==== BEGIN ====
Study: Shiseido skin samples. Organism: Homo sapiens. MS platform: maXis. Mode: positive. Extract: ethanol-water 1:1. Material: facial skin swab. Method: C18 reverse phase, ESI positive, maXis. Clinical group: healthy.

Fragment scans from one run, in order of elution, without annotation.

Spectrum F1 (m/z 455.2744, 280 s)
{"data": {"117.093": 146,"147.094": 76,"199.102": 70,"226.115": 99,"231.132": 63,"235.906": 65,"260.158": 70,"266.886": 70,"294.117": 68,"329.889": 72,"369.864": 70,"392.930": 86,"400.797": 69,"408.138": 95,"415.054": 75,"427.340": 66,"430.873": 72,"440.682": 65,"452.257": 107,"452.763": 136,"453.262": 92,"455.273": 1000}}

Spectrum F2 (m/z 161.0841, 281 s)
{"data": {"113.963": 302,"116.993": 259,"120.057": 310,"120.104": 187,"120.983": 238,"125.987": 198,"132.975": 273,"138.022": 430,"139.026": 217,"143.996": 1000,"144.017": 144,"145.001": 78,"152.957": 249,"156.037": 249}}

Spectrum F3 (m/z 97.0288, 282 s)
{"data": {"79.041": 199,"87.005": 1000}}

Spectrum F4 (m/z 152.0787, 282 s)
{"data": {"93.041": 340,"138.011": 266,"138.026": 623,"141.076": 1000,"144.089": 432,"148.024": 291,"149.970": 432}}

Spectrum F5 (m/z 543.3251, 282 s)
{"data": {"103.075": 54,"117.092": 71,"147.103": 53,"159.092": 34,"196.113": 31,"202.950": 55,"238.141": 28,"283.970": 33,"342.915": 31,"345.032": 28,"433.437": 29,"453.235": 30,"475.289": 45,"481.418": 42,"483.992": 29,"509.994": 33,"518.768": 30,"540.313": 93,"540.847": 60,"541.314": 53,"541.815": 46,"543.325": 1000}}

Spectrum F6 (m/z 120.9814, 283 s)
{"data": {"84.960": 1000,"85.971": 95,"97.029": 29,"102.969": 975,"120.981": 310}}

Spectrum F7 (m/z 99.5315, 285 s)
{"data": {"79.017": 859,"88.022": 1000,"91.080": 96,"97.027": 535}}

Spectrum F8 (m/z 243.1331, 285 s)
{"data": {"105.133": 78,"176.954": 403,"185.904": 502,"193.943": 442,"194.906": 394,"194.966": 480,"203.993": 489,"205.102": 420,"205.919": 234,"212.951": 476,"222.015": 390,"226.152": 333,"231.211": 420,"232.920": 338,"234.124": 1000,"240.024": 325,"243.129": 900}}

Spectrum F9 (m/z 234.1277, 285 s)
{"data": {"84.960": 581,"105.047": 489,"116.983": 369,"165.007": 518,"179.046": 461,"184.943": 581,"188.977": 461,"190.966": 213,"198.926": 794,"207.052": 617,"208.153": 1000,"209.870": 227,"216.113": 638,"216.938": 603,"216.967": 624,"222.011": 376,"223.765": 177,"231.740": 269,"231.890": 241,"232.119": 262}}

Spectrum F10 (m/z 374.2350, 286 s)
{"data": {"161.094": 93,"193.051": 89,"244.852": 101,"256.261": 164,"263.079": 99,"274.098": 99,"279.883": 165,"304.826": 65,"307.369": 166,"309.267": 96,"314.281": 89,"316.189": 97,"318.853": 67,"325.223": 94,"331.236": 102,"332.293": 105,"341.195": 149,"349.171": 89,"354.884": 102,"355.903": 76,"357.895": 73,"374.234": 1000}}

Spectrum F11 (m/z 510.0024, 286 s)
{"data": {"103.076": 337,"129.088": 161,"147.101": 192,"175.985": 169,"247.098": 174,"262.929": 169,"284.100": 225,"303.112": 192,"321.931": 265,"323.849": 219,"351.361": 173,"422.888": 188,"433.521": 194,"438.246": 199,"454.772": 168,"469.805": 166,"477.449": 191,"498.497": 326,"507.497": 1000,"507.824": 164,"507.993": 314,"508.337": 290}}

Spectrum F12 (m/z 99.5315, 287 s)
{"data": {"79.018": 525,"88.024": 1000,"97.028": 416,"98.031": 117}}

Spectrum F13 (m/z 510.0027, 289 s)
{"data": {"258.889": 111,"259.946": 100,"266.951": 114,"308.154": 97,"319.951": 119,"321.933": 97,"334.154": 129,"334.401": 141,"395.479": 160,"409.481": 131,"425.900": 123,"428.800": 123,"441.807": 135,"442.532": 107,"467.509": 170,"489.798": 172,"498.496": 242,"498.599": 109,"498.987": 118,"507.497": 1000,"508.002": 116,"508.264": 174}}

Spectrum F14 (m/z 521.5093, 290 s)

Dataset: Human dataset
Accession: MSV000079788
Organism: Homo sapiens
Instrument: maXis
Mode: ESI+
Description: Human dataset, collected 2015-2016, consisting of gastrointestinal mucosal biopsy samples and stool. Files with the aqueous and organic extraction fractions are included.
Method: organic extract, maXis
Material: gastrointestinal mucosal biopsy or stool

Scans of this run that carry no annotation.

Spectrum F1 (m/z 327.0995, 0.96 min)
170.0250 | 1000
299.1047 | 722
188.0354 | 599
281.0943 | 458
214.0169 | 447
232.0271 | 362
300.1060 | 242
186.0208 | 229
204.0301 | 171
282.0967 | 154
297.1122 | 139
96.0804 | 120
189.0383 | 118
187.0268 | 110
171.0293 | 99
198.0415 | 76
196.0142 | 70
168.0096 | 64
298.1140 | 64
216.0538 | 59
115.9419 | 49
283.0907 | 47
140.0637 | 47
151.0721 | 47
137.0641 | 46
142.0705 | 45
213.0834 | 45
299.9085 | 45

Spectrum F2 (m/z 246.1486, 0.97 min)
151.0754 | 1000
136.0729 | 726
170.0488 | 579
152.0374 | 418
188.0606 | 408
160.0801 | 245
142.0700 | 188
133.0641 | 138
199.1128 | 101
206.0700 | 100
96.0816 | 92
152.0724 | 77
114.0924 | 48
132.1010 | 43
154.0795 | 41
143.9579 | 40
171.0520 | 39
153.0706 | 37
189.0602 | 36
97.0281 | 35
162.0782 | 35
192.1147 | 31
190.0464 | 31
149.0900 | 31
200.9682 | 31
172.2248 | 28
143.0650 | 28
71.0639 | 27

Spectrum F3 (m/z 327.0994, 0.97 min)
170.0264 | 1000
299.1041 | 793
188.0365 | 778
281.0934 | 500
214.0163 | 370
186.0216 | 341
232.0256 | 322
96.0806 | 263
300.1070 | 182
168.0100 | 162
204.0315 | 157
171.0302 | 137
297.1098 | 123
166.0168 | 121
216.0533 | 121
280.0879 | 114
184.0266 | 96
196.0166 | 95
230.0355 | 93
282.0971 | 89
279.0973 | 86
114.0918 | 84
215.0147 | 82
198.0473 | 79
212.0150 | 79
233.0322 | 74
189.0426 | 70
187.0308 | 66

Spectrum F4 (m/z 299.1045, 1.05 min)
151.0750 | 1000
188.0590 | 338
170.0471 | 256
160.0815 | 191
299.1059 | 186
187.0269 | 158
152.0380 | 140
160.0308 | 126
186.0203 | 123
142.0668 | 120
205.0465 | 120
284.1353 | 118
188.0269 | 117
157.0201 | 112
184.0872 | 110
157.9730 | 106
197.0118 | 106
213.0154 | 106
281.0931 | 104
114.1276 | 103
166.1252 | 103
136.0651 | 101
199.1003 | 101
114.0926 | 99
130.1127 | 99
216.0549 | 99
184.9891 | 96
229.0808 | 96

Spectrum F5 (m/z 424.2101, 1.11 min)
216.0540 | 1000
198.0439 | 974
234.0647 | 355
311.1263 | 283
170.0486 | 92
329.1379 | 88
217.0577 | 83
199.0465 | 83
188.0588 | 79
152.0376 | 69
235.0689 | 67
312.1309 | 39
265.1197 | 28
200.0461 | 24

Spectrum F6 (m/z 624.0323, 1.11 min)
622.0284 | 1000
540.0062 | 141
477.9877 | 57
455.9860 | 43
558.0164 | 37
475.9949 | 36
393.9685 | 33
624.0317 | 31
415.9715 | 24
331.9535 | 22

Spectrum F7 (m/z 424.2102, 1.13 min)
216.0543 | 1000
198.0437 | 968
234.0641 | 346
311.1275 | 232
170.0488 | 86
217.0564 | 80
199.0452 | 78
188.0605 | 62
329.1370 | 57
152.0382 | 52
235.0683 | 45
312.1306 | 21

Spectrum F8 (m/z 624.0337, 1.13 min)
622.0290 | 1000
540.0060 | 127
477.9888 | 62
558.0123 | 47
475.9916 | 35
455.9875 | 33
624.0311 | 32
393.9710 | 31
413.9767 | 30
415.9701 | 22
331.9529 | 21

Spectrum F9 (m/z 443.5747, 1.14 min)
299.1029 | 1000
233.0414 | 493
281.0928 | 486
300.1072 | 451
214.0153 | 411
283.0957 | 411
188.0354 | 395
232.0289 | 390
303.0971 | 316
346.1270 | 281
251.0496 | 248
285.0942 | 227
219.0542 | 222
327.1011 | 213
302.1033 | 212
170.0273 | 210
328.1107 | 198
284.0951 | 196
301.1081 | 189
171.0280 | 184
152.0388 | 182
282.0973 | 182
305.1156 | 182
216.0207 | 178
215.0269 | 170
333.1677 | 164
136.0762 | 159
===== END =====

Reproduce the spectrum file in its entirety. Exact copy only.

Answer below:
Study: Shiseido skin samples. Organism: Homo sapiens. MS platform: maXis. Mode: positive. Extract: ethanol-water 1:1. Material: facial skin swab. Method: C18 reverse phase, ESI positive, maXis. Clinical group: healthy.

Fragment scans from one run, in order of elution, without annotation.

Spectrum F1 (m/z 455.2744, 280 s)
{"data": {"117.093": 146,"147.094": 76,"199.102": 70,"226.115": 99,"231.132": 63,"235.906": 65,"260.158": 70,"266.886": 70,"294.117": 68,"329.889": 72,"369.864": 70,"392.930": 86,"400.797": 69,"408.138": 95,"415.054": 75,"427.340": 66,"430.873": 72,"440.682": 65,"452.257": 107,"452.763": 136,"453.262": 92,"455.273": 1000}}

Spectrum F2 (m/z 161.0841, 281 s)
{"data": {"113.963": 302,"116.993": 259,"120.057": 310,"120.104": 187,"120.983": 238,"125.987": 198,"132.975": 273,"138.022": 430,"139.026": 217,"143.996": 1000,"144.017": 144,"145.001": 78,"152.957": 249,"156.037": 249}}

Spectrum F3 (m/z 97.0288, 282 s)
{"data": {"79.041": 199,"87.005": 1000}}

Spectrum F4 (m/z 152.0787, 282 s)
{"data": {"93.041": 340,"138.011": 266,"138.026": 623,"141.076": 1000,"144.089": 432,"148.024": 291,"149.970": 432}}

Spectrum F5 (m/z 543.3251, 282 s)
{"data": {"103.075": 54,"117.092": 71,"147.103": 53,"159.092": 34,"196.113": 31,"202.950": 55,"238.141": 28,"283.970": 33,"342.915": 31,"345.032": 28,"433.437": 29,"453.235": 30,"475.289": 45,"481.418": 42,"483.992": 29,"509.994": 33,"518.768": 30,"540.313": 93,"540.847": 60,"541.314": 53,"541.815": 46,"543.325": 1000}}

Spectrum F6 (m/z 120.9814, 283 s)
{"data": {"84.960": 1000,"85.971": 95,"97.029": 29,"102.969": 975,"120.981": 310}}

Spectrum F7 (m/z 99.5315, 285 s)
{"data": {"79.017": 859,"88.022": 1000,"91.080": 96,"97.027": 535}}

Spectrum F8 (m/z 243.1331, 285 s)
{"data": {"105.133": 78,"176.954": 403,"185.904": 502,"193.943": 442,"194.906": 394,"194.966": 480,"203.993": 489,"205.102": 420,"205.919": 234,"212.951": 476,"222.015": 390,"226.152": 333,"231.211": 420,"232.920": 338,"234.124": 1000,"240.024": 325,"243.129": 900}}

Spectrum F9 (m/z 234.1277, 285 s)
{"data": {"84.960": 581,"105.047": 489,"116.983": 369,"165.007": 518,"179.046": 461,"184.943": 581,"188.977": 461,"190.966": 213,"198.926": 794,"207.052": 617,"208.153": 1000,"209.870": 227,"216.113": 638,"216.938": 603,"216.967": 624,"222.011": 376,"223.765": 177,"231.740": 269,"231.890": 241,"232.119": 262}}

Spectrum F10 (m/z 374.2350, 286 s)
{"data": {"161.094": 93,"193.051": 89,"244.852": 101,"256.261": 164,"263.079": 99,"274.098": 99,"279.883": 165,"304.826": 65,"307.369": 166,"309.267": 96,"314.281": 89,"316.189": 97,"318.853": 67,"325.223": 94,"331.236": 102,"332.293": 105,"341.195": 149,"349.171": 89,"354.884": 102,"355.903": 76,"357.895": 73,"374.234": 1000}}

Spectrum F11 (m/z 510.0024, 286 s)
{"data": {"103.076": 337,"129.088": 161,"147.101": 192,"175.985": 169,"247.098": 174,"262.929": 169,"284.100": 225,"303.112": 192,"321.931": 265,"323.849": 219,"351.361": 173,"422.888": 188,"433.521": 194,"438.246": 199,"454.772": 168,"469.805": 166,"477.449": 191,"498.497": 326,"507.497": 1000,"507.824": 164,"507.993": 314,"508.337": 290}}

Spectrum F12 (m/z 99.5315, 287 s)
{"data": {"79.018": 525,"88.024": 1000,"97.028": 416,"98.031": 117}}

Spectrum F13 (m/z 510.0027, 289 s)
{"data": {"258.889": 111,"259.946": 100,"266.951": 114,"308.154": 97,"319.951": 119,"321.933": 97,"334.154": 129,"334.401": 141,"395.479": 160,"409.481": 131,"425.900": 123,"428.800": 123,"441.807": 135,"442.532": 107,"467.509": 170,"489.798": 172,"498.496": 242,"498.599": 109,"498.987": 118,"507.497": 1000,"508.002": 116,"508.264": 174}}

Spectrum F14 (m/z 521.5093, 290 s)

Dataset: Human dataset
Accession: MSV000079788
Organism: Homo sapiens
Instrument: maXis
Mode: ESI+
Description: Human dataset, collected 2015-2016, consisting of gastrointestinal mucosal biopsy samples and stool. Files with the aqueous and organic extraction fractions are included.
Method: organic extract, maXis
Material: gastrointestinal mucosal biopsy or stool

Scans of this run that carry no annotation.

Spectrum F1 (m/z 327.0995, 0.96 min)
170.0250 | 1000
299.1047 | 722
188.0354 | 599
281.0943 | 458
214.0169 | 447
232.0271 | 362
300.1060 | 242
186.0208 | 229
204.0301 | 171
282.0967 | 154
297.1122 | 139
96.0804 | 120
189.0383 | 118
187.0268 | 110
171.0293 | 99
198.0415 | 76
196.0142 | 70
168.0096 | 64
298.1140 | 64
216.0538 | 59
115.9419 | 49
283.0907 | 47
140.0637 | 47
151.0721 | 47
137.0641 | 46
142.0705 | 45
213.0834 | 45
299.9085 | 45

Spectrum F2 (m/z 246.1486, 0.97 min)
151.0754 | 1000
136.0729 | 726
170.0488 | 579
152.0374 | 418
188.0606 | 408
160.0801 | 245
142.0700 | 188
133.0641 | 138
199.1128 | 101
206.0700 | 100
96.0816 | 92
152.0724 | 77
114.0924 | 48
132.1010 | 43
154.0795 | 41
143.9579 | 40
171.0520 | 39
153.0706 | 37
189.0602 | 36
97.0281 | 35
162.0782 | 35
192.1147 | 31
190.0464 | 31
149.0900 | 31
200.9682 | 31
172.2248 | 28
143.0650 | 28
71.0639 | 27

Spectrum F3 (m/z 327.0994, 0.97 min)
170.0264 | 1000
299.1041 | 793
188.0365 | 778
281.0934 | 500
214.0163 | 370
186.0216 | 341
232.0256 | 322
96.0806 | 263
300.1070 | 182
168.0100 | 162
204.0315 | 157
171.0302 | 137
297.1098 | 123
166.0168 | 121
216.0533 | 121
280.0879 | 114
184.0266 | 96
196.0166 | 95
230.0355 | 93
282.0971 | 89
279.0973 | 86
114.0918 | 84
215.0147 | 82
198.0473 | 79
212.0150 | 79
233.0322 | 74
189.0426 | 70
187.0308 | 66

Spectrum F4 (m/z 299.1045, 1.05 min)
151.0750 | 1000
188.0590 | 338
170.0471 | 256
160.0815 | 191
299.1059 | 186
187.0269 | 158
152.0380 | 140
160.0308 | 126
186.0203 | 123
142.0668 | 120
205.0465 | 120
284.1353 | 118
188.0269 | 117
157.0201 | 112
184.0872 | 110
157.9730 | 106
197.0118 | 106
213.0154 | 106
281.0931 | 104
114.1276 | 103
166.1252 | 103
136.0651 | 101
199.1003 | 101
114.0926 | 99
130.1127 | 99
216.0549 | 99
184.9891 | 96
229.0808 | 96

Spectrum F5 (m/z 424.2101, 1.11 min)
216.0540 | 1000
198.0439 | 974
234.0647 | 355
311.1263 | 283
170.0486 | 92
329.1379 | 88
217.0577 | 83
199.0465 | 83
188.0588 | 79
152.0376 | 69
235.0689 | 67
312.1309 | 39
265.1197 | 28
200.0461 | 24

Spectrum F6 (m/z 624.0323, 1.11 min)
622.0284 | 1000
540.0062 | 141
477.9877 | 57
455.9860 | 43
558.0164 | 37
475.9949 | 36
393.9685 | 33
624.0317 | 31
415.9715 | 24
331.9535 | 22

Spectrum F7 (m/z 424.2102, 1.13 min)
216.0543 | 1000
198.0437 | 968
234.0641 | 346
311.1275 | 232
170.0488 | 86
217.0564 | 80
199.0452 | 78
188.0605 | 62
329.1370 | 57
152.0382 | 52
235.0683 | 45
312.1306 | 21

Spectrum F8 (m/z 624.0337, 1.13 min)
622.0290 | 1000
540.0060 | 127
477.9888 | 62
558.0123 | 47
475.9916 | 35
455.9875 | 33
624.0311 | 32
393.9710 | 31
413.9767 | 30
415.9701 | 22
331.9529 | 21

Spectrum F9 (m/z 443.5747, 1.14 min)
299.1029 | 1000
233.0414 | 493
281.0928 | 486
300.1072 | 451
214.0153 | 411
283.0957 | 411
188.0354 | 395
232.0289 | 390
303.0971 | 316
346.1270 | 281
251.0496 | 248
285.0942 | 227
219.0542 | 222
327.1011 | 213
302.1033 | 212
170.0273 | 210
328.1107 | 198
284.0951 | 196
301.1081 | 189
171.0280 | 184
152.0388 | 182
282.0973 | 182
305.1156 | 182
216.0207 | 178
215.0269 | 170
333.1677 | 164
136.0762 | 159